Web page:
26 October 2006 – Case of the Week #63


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Case of the Week #63


Clinical history


A 53 year old man presented with a 4 month history of a protuberant and painful left anterior pretribial mass.  Eleven years previously, he had an excision of a similar mass in the same location.  Metabolic laboratory studies were within normal limits, including a phosphorus level of 4.4 mg/dL.  An excisional biopsy was performed.


Micro images: image #1;  #2;  #3;  #4;  #5


What is your diagnosis? 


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Phosphaturic Mesenchymal Tumor




Phosphaturic Mesenchymal tumor is extremely rare.  It affects women slightly more commonly than men, with a median age 53 years, but a wide range of 9-80 years.


This tumor often produce oncogenic osteomalacia, characterized by low serum phosphate, reduced tubular reabsorption of phosphate and a low or inappropriately normal 1,25 dihydroxy Vitamin D.  In children, it may cause rickets (Pediatr Dev Pathol 2000;3:61).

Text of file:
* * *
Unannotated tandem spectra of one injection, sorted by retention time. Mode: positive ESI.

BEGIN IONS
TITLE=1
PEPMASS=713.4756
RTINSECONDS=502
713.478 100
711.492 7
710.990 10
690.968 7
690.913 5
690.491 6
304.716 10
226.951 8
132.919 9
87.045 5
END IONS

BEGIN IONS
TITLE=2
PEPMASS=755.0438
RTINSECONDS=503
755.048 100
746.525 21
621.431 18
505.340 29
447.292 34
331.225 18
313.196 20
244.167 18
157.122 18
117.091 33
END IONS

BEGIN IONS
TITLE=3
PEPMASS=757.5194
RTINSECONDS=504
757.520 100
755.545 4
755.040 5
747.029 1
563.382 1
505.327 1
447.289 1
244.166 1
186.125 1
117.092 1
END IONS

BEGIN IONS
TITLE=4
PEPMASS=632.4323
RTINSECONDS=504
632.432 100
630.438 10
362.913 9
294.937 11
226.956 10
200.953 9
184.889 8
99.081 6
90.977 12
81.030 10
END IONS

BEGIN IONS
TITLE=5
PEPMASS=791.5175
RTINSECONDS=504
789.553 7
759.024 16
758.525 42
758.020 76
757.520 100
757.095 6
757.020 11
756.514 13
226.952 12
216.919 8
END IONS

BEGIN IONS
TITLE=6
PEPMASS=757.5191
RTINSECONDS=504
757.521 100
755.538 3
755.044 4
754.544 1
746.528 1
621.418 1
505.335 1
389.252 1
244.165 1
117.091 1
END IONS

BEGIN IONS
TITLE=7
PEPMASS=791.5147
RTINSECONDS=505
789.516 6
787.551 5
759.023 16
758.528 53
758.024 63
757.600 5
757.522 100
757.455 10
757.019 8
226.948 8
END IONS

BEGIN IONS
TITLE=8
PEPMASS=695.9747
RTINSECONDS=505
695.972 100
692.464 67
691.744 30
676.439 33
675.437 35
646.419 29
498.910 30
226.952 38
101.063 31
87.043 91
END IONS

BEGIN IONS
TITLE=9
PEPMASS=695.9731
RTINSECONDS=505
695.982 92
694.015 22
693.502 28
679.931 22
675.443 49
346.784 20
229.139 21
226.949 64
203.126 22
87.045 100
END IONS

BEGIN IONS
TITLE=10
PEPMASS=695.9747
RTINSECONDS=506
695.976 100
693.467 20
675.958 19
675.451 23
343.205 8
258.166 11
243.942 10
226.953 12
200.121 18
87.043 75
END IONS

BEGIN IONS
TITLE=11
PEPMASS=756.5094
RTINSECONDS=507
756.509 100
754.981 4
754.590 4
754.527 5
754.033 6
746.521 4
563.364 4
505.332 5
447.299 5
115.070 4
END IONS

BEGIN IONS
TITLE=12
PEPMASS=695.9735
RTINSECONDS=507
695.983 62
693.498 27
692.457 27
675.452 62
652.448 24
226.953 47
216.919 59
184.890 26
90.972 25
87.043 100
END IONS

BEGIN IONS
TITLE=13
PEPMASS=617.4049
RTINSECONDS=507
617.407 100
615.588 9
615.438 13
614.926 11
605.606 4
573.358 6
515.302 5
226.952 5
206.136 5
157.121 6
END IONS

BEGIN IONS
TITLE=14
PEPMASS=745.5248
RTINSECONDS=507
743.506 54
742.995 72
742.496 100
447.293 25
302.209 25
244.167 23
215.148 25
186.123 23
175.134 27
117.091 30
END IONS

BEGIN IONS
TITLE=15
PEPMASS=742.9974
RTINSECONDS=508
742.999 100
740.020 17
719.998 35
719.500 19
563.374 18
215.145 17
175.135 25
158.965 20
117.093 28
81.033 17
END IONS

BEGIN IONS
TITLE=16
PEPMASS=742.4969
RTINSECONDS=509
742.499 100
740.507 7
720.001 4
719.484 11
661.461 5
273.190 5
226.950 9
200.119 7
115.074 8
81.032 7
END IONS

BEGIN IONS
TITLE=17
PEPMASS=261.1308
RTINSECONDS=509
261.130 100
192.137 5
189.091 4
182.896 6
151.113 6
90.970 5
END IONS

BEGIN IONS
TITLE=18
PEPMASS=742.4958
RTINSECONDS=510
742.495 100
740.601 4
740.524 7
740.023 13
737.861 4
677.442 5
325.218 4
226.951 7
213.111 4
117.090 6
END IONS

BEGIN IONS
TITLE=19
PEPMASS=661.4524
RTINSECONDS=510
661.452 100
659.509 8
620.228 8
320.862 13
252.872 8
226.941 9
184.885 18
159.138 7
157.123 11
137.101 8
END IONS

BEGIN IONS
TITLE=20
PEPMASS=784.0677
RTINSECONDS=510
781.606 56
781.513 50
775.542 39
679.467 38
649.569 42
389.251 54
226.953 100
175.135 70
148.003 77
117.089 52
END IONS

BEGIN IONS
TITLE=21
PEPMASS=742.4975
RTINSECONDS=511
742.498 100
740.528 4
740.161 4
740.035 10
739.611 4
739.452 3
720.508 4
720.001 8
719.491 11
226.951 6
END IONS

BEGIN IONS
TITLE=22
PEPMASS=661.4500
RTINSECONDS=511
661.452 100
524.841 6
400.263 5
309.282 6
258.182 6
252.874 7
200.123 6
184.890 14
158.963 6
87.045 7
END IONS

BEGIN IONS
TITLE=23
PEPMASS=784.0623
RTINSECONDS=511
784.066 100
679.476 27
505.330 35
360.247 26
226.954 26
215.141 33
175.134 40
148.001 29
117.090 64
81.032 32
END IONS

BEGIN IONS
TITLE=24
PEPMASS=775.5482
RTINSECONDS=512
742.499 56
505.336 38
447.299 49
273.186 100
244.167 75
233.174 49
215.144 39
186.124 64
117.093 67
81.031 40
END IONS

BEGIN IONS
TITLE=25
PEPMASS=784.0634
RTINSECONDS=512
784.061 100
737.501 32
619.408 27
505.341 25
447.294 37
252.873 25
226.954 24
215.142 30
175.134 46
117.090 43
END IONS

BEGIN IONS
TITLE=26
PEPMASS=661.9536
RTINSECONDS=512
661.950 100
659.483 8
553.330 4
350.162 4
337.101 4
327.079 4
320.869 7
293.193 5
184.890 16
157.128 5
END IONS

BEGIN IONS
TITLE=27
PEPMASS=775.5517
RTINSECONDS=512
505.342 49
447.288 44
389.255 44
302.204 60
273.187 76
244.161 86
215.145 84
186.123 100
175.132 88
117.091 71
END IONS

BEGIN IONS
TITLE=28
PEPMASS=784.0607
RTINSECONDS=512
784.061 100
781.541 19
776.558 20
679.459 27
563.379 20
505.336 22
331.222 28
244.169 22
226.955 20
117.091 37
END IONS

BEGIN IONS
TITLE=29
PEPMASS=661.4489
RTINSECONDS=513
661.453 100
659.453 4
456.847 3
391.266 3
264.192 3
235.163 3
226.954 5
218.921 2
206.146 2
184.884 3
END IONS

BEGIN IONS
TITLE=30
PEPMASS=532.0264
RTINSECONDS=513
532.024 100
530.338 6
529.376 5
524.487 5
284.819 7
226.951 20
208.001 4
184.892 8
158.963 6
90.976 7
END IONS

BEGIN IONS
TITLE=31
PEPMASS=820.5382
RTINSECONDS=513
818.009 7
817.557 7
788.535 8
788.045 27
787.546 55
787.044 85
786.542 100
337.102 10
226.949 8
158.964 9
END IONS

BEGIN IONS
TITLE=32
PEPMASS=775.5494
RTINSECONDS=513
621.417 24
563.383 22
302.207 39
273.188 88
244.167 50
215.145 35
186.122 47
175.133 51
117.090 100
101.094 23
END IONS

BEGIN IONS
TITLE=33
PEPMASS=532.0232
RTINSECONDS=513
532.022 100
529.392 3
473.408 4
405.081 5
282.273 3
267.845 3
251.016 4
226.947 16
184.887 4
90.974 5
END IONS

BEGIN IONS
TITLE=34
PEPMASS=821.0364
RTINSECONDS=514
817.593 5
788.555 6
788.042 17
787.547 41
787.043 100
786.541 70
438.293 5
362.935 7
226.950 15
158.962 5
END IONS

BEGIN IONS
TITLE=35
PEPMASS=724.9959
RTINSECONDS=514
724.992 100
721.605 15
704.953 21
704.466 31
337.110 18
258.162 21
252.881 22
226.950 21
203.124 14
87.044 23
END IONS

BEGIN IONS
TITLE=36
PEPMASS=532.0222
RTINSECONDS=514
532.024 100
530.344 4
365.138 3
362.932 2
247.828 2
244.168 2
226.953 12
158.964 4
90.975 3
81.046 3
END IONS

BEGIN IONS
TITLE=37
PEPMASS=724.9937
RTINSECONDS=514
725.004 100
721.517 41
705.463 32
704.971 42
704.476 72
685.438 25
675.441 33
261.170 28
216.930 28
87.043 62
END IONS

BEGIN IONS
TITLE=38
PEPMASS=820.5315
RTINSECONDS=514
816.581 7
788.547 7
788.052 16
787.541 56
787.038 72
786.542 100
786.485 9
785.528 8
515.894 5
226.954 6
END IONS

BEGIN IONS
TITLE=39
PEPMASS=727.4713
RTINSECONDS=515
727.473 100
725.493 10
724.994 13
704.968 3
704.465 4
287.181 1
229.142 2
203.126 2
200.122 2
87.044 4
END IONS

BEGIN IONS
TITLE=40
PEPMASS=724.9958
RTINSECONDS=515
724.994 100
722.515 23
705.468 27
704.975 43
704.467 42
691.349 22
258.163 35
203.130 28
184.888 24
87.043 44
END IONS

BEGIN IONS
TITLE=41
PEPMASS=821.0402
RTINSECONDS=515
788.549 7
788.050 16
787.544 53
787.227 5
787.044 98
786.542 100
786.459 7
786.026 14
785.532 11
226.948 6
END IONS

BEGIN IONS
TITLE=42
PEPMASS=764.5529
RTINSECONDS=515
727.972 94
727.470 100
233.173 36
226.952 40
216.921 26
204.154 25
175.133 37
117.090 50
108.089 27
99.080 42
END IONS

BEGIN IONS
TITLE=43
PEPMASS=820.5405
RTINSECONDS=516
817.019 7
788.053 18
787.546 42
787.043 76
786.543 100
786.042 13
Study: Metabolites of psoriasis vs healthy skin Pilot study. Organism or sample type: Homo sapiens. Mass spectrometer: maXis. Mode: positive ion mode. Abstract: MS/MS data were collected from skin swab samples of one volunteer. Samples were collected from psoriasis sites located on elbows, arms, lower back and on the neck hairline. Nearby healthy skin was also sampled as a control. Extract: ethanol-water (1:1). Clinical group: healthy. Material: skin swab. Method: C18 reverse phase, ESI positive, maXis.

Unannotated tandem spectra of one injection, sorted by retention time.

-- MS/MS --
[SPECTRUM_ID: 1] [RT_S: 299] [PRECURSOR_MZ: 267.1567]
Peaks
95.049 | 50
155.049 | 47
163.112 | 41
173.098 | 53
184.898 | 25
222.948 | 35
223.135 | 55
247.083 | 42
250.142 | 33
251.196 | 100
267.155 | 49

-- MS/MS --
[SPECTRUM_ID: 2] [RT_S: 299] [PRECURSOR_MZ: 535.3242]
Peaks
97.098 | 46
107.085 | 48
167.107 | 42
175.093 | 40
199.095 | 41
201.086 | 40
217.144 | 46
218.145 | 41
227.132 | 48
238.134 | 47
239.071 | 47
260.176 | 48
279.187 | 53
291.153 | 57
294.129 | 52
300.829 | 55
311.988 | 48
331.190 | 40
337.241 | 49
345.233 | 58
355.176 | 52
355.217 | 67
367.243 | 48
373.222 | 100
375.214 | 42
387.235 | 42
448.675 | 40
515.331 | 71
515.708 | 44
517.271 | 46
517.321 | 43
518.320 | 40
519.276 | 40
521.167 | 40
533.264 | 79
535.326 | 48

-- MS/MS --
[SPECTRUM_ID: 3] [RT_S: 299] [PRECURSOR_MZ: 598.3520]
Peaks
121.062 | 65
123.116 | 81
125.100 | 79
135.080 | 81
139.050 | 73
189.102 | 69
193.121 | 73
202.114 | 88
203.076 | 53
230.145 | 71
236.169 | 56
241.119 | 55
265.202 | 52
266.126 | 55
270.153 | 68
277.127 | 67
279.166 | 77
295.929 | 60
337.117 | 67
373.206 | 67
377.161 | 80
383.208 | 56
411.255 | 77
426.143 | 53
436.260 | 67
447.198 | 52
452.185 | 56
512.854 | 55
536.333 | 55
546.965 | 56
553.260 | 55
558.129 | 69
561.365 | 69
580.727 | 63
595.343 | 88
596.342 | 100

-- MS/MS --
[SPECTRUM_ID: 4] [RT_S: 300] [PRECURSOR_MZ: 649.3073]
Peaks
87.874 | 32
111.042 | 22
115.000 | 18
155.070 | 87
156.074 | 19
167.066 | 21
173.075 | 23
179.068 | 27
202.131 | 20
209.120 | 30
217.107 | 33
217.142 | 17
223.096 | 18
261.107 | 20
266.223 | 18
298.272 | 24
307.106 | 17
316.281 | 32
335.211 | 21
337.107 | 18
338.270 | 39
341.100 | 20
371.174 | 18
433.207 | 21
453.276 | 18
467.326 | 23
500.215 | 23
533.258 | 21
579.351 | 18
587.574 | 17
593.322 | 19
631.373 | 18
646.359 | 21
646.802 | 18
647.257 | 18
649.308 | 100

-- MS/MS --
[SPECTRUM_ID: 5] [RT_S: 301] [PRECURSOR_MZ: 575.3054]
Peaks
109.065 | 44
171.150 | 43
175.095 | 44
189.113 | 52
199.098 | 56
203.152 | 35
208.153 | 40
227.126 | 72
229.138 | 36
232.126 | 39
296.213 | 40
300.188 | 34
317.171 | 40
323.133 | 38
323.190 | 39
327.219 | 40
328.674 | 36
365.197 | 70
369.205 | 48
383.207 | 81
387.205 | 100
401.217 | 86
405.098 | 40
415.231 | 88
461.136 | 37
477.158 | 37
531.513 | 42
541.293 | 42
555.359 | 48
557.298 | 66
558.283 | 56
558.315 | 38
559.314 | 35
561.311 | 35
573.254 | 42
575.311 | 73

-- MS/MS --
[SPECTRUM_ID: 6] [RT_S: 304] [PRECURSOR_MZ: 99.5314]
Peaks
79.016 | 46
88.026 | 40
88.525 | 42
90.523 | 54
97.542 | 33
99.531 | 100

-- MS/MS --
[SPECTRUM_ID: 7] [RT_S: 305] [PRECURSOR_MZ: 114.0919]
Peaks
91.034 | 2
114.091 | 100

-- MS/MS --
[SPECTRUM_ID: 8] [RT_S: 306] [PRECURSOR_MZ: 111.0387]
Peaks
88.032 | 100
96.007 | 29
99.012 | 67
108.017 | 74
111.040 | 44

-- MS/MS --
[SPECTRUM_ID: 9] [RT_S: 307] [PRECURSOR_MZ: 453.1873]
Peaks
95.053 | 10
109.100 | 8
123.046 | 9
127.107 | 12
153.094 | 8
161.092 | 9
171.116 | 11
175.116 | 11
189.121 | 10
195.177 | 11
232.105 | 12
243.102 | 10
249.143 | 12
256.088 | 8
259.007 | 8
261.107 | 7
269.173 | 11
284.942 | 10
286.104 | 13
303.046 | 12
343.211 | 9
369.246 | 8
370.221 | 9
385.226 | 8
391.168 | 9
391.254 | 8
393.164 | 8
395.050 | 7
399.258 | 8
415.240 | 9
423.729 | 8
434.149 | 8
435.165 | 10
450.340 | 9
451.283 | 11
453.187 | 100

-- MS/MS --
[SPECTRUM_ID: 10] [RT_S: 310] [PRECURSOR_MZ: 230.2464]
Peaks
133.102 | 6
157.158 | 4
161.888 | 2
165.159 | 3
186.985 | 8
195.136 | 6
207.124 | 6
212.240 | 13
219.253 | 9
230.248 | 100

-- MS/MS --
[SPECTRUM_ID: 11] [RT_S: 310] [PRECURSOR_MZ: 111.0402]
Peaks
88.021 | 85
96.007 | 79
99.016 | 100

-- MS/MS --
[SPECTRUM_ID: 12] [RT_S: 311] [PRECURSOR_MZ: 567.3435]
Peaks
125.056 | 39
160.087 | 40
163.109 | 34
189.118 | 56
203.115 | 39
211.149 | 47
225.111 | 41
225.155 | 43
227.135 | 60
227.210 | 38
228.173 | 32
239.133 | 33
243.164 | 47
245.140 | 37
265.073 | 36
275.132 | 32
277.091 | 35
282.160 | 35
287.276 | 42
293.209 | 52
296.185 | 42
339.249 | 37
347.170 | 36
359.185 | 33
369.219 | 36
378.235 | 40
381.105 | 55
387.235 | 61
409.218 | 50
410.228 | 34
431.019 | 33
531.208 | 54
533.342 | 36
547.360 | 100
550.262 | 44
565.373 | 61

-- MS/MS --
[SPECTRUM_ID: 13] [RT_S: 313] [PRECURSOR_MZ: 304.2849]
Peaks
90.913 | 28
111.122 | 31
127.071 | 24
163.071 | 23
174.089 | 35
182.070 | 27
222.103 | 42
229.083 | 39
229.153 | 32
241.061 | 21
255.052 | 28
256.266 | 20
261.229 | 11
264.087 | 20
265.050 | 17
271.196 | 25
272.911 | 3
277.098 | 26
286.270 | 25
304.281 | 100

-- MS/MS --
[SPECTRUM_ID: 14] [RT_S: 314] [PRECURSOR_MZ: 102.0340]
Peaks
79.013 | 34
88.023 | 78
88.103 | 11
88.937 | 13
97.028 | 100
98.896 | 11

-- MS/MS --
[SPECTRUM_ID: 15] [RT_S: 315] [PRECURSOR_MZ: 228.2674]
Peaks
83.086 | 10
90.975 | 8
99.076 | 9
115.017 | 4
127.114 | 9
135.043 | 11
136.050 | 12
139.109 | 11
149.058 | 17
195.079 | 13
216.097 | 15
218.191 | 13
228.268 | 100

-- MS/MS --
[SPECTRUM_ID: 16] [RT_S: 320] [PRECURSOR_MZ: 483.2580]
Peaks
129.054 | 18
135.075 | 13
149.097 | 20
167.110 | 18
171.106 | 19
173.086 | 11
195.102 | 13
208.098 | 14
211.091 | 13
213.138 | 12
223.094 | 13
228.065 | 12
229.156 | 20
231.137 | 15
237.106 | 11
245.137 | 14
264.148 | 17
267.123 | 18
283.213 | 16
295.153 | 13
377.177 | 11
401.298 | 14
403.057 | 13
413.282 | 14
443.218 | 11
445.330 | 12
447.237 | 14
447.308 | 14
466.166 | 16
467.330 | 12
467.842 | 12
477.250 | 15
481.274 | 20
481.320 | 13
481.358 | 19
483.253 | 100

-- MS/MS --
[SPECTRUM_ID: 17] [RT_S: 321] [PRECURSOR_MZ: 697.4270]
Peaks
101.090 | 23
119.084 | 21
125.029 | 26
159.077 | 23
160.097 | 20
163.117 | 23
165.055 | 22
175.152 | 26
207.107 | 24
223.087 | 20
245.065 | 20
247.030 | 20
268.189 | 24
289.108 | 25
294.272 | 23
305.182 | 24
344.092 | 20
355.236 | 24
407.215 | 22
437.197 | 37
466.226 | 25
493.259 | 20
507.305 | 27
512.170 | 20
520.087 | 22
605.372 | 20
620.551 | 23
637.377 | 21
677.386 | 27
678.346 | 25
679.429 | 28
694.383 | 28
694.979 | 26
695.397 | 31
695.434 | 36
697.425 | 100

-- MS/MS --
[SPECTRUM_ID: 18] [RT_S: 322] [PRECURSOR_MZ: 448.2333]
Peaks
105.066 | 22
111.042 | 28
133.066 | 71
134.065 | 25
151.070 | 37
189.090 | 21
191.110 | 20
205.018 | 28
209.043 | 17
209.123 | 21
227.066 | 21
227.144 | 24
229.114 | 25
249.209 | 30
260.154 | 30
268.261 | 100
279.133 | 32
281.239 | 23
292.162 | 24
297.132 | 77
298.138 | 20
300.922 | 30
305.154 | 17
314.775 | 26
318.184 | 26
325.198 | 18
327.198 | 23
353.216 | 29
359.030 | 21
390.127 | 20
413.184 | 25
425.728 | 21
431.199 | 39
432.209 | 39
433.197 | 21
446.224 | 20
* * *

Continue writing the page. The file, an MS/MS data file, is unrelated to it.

These tumors are usually benign, and complete excision typically causes dramatic reversal of the endocrine signs and symptoms (AJSP 1989;13:588)


Grossly, the tumors may be up to 14 cm, and arise in soft tissue and bone.  They are hypocellular, composed of bland spindled cells with small nuclei and indistinct nucleoli, as well as osteoclast-like giant cells.  The stroma exhibits myxoid change, a distinctive “grungy” calcified matrix, metaplastic bone and fat.  There may be hemangiopericytoma-like vessels, microcysts and hemorrhage.  The tumors are infiltrative, but there is typically no/rare mitotic activity, and no atypia.  Cases are considered malignant if they have nuclear atypia, high cellularity and 5+ mitotic figures/10 HPF.


Immunohistochemistry is not routinely used.  However, the tumor cells are immunoreactive for fibroblast growth factor-23 (AJSP 2004;28:1) and dentin matrix protein 1 (Mod Path 2004;17:573), which are thought to mediate their metabolic effects, and may be useful in difficult cases.


The differential diagnosis includes other mesenchymal tumors, such as hemangiopericytoma, osteosarcoma and giant cell tumor.


This case showed a normal phosphorus, which is not typical, and some mitotic figures.  However, the diagnosis was confirmed by Dr. Christopher Fletcher at Harvard.


References: Cancer 1987;59:1442, Archives 2002 Oct;126(10):1245 (case report of 36 year old woman with muscle pain and weakness)






Nat Pernick, M.D., President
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